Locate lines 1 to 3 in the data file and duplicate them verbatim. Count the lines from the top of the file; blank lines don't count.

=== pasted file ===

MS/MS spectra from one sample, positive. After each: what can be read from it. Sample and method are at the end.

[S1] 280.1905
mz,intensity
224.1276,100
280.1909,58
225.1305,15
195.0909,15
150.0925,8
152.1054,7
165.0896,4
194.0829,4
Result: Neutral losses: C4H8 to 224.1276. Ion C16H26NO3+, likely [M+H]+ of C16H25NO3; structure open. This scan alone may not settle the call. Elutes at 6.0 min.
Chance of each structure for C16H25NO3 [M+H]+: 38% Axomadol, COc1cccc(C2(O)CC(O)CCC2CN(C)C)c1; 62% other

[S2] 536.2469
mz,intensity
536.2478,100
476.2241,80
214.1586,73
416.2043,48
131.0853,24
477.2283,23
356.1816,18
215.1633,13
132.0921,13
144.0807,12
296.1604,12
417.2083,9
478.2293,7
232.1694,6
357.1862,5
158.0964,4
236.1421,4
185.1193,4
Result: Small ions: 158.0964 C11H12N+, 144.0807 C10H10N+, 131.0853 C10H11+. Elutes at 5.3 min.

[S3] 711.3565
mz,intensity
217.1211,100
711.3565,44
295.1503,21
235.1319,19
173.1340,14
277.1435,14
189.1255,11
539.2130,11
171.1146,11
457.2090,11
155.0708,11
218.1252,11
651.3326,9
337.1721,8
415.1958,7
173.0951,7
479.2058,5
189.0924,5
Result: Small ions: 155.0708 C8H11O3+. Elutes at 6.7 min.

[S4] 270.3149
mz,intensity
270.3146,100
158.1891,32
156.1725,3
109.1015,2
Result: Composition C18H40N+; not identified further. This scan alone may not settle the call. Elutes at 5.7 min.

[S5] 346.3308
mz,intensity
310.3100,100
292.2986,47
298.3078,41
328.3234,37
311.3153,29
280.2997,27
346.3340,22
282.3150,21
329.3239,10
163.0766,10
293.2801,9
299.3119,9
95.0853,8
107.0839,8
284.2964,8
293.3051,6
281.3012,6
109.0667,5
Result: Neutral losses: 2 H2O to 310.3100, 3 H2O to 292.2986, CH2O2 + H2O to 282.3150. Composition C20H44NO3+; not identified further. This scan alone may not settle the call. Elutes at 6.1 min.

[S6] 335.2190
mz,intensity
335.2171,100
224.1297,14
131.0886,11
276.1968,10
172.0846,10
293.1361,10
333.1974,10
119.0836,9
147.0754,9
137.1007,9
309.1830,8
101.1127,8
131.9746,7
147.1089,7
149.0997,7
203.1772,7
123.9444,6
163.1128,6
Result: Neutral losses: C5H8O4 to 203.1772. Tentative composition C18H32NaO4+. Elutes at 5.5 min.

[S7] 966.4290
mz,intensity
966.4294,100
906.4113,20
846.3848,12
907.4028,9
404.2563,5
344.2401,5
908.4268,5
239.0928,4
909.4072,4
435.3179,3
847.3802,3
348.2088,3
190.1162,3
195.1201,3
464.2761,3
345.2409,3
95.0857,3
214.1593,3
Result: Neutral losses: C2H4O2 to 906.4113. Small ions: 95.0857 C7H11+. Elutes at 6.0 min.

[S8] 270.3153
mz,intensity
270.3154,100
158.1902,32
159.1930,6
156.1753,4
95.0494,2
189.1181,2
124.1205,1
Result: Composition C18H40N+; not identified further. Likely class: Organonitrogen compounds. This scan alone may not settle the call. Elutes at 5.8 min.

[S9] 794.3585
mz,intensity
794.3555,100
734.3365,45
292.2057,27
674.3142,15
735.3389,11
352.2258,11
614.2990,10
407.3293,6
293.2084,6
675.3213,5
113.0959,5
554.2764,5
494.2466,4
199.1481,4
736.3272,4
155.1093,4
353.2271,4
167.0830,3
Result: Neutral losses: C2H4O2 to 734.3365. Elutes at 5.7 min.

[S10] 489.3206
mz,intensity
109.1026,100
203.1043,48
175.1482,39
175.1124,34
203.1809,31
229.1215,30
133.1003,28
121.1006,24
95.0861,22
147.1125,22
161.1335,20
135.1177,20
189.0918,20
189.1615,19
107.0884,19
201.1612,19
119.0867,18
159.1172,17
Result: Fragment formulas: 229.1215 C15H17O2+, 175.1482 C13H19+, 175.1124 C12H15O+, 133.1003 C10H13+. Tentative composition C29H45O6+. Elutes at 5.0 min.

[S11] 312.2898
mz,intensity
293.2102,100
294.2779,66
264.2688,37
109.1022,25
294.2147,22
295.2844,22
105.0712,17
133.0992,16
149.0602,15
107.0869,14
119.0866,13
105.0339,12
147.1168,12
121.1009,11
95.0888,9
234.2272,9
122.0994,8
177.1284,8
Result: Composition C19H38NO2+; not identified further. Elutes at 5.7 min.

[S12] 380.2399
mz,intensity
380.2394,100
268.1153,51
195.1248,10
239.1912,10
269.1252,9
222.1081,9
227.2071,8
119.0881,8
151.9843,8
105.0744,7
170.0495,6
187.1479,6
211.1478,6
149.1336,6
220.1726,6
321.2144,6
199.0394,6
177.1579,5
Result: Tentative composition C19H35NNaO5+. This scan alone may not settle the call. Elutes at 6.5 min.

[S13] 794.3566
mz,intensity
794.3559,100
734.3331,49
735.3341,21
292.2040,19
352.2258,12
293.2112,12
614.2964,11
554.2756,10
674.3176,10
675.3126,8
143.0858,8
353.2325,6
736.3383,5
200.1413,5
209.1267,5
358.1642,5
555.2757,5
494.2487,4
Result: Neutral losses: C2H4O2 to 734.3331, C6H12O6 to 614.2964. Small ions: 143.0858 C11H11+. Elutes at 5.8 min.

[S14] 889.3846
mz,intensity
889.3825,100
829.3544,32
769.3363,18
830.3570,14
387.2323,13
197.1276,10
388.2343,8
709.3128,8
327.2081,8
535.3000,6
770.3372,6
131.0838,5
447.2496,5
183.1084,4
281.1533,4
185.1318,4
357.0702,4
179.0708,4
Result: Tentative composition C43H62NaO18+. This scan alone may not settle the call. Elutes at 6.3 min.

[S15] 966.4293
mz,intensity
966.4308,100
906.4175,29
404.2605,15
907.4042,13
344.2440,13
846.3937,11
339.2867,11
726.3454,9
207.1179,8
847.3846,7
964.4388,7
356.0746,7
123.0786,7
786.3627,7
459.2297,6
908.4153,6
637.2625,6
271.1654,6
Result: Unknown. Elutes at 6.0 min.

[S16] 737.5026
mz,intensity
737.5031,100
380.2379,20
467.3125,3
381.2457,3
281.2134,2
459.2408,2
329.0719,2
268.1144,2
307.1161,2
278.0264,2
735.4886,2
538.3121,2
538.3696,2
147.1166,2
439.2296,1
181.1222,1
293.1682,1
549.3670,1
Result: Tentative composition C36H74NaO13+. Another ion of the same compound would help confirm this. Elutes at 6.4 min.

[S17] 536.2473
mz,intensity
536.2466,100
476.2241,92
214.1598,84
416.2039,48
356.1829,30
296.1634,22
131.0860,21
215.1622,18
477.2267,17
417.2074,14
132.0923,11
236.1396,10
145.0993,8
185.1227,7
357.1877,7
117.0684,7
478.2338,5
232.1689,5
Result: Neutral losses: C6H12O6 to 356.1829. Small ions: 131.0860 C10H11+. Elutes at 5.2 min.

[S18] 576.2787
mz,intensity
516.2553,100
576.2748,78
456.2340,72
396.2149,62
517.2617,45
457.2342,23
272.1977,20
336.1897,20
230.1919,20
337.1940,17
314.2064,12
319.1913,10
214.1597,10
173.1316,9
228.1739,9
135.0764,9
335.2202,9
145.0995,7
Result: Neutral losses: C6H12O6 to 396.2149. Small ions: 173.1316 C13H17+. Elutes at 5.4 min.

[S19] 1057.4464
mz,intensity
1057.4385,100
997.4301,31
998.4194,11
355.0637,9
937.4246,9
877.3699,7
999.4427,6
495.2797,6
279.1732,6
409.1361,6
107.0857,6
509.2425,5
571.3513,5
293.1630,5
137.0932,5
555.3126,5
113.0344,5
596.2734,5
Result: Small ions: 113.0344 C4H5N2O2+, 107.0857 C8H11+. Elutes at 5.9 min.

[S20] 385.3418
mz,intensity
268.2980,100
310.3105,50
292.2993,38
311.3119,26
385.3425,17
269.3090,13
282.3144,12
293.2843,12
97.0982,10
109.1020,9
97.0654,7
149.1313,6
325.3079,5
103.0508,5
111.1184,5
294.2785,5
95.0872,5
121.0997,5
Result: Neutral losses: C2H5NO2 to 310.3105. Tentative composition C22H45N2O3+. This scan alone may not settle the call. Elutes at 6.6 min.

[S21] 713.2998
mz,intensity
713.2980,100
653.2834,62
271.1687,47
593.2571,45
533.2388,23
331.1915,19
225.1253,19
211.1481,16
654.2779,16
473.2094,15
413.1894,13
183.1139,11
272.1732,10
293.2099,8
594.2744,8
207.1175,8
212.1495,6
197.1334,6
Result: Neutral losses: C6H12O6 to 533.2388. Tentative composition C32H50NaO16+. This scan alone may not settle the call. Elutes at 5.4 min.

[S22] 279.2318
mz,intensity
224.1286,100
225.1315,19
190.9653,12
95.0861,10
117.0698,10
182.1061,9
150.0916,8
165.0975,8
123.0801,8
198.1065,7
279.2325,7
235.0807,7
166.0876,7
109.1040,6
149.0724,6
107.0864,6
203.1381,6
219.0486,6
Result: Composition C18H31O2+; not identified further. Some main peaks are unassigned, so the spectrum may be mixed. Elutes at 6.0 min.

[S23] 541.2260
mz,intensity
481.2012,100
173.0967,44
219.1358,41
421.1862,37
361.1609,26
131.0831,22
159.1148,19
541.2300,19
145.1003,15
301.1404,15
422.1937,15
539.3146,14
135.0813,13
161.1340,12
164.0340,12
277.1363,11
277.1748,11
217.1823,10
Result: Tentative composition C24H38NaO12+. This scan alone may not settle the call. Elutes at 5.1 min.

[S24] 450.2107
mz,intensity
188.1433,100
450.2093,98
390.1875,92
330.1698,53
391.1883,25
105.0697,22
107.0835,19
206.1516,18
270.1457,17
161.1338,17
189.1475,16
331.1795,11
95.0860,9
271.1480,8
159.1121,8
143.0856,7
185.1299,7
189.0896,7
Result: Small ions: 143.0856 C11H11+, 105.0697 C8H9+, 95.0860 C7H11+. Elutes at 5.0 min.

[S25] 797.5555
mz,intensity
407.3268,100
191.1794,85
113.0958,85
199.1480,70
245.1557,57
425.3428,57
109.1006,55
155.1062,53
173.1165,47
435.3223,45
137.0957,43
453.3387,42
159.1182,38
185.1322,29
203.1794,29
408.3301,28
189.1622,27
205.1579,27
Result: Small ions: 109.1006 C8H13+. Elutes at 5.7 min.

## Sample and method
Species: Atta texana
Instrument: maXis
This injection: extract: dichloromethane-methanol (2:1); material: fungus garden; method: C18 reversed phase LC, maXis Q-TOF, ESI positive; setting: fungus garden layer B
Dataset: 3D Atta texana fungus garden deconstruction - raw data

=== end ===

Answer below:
MS/MS spectra from one sample, positive. After each: what can be read from it. Sample and method are at the end.

[S1] 280.1905
mz,intensity